It was considered inauspicious to die without having Deepened; it also eroded social standing in the Osni village to reach adulthood without having done so, but this was countered by a belief among those who had not yet done so that to Deepen before the correct time saw your consciousness lost forever into the murk. There was a complex codependency between the earthy wisdoms of the Deepened and the sharper facilitatory faculties of the un-Deepened within the Osni village system.

Only those who had Deepened could know when another person was ready, although they did not know it so much as feel it, and this feeling emerged from a visceral suspicion of things not being well. The time before the Deepening was known as the varxiko or “bad smell” and in this time the village elders would first appear disgruntled and then, later, identify a candidate by grunting at them aggressively; it was quite normal for the Deepened to do this on multiple occasions throughout the day, but when the object of their hostility was common for long enough, an hour or longer, the subservient un-Deepened were bound to capture them and forage ingredients for the brew, which was then administered.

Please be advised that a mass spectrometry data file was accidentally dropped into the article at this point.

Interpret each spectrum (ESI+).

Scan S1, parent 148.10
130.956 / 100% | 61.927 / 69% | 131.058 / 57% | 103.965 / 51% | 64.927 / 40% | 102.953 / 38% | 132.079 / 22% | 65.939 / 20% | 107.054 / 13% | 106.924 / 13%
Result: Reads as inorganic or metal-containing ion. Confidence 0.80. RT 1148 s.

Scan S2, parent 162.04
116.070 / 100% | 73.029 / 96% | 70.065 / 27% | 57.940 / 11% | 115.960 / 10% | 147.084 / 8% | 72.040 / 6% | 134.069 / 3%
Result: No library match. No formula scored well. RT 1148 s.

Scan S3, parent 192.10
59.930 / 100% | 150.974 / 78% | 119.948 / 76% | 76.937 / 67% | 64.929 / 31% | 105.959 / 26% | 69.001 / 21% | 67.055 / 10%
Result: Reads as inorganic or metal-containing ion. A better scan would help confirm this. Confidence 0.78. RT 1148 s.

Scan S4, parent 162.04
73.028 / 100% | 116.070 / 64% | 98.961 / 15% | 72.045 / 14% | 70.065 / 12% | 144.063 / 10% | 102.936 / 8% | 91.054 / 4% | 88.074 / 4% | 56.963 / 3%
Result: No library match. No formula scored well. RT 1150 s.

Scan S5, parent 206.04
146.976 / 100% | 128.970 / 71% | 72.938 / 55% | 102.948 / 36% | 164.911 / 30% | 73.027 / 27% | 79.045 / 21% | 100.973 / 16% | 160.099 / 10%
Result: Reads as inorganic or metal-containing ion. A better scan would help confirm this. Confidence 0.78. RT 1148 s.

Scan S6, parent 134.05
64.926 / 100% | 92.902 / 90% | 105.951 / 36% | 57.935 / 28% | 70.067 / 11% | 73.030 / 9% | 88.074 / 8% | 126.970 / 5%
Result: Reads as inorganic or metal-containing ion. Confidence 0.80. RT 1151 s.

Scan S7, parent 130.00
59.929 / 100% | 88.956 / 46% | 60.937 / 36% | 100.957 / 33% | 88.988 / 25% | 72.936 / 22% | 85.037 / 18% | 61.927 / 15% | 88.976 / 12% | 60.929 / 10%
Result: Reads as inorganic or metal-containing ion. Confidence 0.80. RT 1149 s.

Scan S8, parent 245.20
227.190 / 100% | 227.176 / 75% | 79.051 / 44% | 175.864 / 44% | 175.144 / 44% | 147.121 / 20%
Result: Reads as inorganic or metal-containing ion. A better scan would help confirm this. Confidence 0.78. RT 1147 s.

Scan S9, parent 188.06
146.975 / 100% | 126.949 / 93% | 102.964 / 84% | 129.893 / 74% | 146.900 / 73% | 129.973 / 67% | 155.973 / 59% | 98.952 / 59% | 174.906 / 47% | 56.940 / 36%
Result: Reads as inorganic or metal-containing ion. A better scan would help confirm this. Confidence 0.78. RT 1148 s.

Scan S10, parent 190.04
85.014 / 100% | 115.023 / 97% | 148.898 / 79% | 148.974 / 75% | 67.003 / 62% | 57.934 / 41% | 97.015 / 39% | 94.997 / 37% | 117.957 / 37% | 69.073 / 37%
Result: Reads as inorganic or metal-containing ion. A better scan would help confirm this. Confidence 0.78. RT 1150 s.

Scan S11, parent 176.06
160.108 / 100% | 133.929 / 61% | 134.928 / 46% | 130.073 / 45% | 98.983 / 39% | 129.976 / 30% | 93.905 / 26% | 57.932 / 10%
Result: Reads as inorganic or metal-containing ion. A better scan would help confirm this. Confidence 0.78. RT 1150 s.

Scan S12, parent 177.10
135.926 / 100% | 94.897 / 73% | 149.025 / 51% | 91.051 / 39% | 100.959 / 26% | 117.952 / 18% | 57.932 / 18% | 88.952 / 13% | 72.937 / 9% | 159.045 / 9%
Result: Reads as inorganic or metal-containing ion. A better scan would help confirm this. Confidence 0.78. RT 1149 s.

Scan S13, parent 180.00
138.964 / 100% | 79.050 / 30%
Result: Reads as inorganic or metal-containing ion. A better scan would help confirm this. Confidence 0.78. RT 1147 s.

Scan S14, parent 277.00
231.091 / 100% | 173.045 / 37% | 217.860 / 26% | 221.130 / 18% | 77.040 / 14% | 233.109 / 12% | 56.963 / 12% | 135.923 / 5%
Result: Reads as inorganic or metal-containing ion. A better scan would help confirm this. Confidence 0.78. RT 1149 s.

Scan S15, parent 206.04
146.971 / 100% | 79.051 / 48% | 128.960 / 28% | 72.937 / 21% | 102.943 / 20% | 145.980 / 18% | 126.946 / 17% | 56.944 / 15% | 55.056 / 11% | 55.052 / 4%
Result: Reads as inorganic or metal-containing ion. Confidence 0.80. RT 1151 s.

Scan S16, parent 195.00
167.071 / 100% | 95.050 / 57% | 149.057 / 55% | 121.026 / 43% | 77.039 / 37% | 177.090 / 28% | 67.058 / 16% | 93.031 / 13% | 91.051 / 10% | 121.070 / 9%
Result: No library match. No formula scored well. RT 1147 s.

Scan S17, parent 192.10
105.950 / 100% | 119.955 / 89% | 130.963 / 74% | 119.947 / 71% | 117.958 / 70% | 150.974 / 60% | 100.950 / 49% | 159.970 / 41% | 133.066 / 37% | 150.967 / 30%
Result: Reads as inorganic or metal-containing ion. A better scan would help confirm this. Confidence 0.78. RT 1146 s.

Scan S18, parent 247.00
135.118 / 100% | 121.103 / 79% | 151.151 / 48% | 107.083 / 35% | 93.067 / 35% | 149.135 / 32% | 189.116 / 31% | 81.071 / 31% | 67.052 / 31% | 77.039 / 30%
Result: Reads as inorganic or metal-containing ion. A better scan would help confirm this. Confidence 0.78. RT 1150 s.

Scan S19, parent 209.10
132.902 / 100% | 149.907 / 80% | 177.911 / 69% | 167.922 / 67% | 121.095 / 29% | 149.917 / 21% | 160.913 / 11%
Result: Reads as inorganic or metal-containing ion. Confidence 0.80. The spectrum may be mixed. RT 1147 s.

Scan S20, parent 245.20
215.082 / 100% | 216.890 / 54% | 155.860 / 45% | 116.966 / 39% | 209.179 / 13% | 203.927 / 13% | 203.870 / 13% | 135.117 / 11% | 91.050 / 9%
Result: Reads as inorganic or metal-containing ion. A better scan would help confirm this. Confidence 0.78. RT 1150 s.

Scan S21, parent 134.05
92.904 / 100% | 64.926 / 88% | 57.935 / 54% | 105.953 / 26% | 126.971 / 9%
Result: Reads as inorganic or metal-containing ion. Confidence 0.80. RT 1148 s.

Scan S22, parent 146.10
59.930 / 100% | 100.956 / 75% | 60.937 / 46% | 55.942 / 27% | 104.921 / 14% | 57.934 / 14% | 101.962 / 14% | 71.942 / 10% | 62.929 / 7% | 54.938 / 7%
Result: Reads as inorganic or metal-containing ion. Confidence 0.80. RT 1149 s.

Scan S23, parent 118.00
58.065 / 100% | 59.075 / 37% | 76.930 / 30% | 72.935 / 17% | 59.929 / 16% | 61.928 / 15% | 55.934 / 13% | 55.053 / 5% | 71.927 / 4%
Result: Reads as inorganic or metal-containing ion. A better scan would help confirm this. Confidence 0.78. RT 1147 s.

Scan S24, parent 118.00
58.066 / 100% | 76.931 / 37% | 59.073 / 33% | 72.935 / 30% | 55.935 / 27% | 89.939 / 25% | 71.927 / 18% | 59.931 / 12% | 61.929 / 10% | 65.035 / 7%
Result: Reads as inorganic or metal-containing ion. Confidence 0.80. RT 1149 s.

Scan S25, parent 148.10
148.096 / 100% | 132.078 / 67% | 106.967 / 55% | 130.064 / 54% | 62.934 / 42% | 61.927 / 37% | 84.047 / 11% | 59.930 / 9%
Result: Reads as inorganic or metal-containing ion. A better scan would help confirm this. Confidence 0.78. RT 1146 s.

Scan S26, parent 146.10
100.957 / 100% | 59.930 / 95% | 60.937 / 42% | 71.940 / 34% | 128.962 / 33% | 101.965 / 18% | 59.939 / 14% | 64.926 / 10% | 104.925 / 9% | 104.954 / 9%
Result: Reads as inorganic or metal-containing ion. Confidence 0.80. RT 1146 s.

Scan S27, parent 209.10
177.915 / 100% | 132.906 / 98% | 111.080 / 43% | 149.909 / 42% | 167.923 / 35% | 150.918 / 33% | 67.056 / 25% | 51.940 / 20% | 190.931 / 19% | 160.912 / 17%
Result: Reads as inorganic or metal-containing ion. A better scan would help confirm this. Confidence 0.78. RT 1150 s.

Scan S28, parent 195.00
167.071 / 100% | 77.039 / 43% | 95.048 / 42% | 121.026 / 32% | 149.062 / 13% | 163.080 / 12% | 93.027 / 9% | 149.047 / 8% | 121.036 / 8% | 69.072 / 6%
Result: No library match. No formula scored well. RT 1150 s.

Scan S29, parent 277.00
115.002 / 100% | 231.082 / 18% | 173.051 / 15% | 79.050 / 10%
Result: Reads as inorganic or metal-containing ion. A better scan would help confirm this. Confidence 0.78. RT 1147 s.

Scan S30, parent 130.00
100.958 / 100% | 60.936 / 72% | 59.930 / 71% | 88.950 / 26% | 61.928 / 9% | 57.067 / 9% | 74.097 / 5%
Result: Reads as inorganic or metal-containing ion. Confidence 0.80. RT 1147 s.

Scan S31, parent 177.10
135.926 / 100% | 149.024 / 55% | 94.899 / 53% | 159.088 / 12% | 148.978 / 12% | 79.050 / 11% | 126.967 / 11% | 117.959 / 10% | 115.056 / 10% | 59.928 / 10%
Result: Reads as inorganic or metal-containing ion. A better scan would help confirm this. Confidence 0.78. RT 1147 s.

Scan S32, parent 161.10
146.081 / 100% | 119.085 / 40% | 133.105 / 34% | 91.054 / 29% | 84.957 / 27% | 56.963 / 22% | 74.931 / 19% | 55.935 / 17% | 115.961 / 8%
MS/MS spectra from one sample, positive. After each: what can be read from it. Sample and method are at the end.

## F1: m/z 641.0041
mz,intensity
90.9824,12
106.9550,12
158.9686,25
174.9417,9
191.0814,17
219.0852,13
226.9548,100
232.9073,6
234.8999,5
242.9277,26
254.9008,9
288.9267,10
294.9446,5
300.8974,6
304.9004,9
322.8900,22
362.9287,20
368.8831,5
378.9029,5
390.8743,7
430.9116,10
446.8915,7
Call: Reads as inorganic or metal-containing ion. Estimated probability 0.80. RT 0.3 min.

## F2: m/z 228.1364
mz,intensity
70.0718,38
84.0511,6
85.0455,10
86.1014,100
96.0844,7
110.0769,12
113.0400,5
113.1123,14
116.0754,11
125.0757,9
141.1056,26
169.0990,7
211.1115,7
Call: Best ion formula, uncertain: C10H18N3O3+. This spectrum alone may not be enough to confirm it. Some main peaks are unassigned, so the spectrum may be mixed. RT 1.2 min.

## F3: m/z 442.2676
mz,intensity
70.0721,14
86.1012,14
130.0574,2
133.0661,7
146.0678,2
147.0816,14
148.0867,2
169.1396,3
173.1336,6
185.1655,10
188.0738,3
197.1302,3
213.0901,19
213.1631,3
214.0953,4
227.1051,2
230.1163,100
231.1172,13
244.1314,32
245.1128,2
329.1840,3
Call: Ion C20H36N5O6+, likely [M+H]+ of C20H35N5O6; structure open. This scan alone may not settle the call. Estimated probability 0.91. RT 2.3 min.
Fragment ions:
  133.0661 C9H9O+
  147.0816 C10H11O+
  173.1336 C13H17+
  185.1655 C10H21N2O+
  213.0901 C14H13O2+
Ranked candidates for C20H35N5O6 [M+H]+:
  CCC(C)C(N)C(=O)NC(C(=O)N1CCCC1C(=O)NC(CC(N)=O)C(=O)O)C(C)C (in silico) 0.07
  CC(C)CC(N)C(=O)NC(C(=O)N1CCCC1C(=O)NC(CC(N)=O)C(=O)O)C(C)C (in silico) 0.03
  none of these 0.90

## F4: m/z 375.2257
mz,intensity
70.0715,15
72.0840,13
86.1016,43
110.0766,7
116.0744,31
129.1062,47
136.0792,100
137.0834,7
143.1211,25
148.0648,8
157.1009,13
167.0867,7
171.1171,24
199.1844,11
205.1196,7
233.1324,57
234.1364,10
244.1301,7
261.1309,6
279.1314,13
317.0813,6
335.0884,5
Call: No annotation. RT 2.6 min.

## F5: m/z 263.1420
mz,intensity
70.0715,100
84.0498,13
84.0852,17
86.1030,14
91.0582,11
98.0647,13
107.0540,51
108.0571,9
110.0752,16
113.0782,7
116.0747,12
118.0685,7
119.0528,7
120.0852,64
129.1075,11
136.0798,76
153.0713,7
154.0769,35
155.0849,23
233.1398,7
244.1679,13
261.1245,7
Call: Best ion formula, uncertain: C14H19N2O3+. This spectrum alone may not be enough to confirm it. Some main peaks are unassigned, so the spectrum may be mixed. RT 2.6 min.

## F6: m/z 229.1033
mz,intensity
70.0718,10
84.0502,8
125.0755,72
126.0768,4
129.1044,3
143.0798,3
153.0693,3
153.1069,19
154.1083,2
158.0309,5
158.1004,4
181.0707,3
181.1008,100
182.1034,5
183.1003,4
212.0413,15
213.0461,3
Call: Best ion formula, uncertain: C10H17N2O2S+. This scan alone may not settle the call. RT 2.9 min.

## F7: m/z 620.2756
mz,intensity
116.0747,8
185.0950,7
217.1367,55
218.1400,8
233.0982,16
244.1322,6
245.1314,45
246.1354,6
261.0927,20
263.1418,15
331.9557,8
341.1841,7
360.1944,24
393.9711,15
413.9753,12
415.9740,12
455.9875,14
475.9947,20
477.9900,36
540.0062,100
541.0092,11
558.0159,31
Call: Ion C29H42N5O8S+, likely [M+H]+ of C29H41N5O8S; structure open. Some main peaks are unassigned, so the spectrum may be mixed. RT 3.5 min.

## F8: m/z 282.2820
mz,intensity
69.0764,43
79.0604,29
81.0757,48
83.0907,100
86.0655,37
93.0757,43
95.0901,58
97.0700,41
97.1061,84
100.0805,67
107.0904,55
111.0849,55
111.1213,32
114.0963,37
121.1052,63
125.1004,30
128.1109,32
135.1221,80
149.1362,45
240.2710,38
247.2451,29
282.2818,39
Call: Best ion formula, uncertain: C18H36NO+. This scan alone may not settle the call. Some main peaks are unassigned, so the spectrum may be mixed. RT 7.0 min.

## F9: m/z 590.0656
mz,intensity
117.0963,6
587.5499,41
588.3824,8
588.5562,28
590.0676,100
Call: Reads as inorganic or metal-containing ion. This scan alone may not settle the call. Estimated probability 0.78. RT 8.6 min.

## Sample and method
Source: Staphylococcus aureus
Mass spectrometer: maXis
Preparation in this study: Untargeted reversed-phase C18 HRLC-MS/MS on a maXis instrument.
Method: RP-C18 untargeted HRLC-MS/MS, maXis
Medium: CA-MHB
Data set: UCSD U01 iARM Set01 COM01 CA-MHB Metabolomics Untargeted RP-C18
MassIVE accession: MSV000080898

Where the Deepening differs from other plant medicines is in the permanence of the change in awareness it brings. It is an old truism that psychedelics change a part of your perception forever, but the Deepening is something from which there is no retreat. Your commitment to the process has to be absolute. Some writers on psychedelics dispute the Deepening as a psychedelic, pointing out the etymology of psyche–deloun – the revealing of the mind – as a misnomer for a process that ablates the mind in any commonly understood sense in favour of something better described as an unmindedness.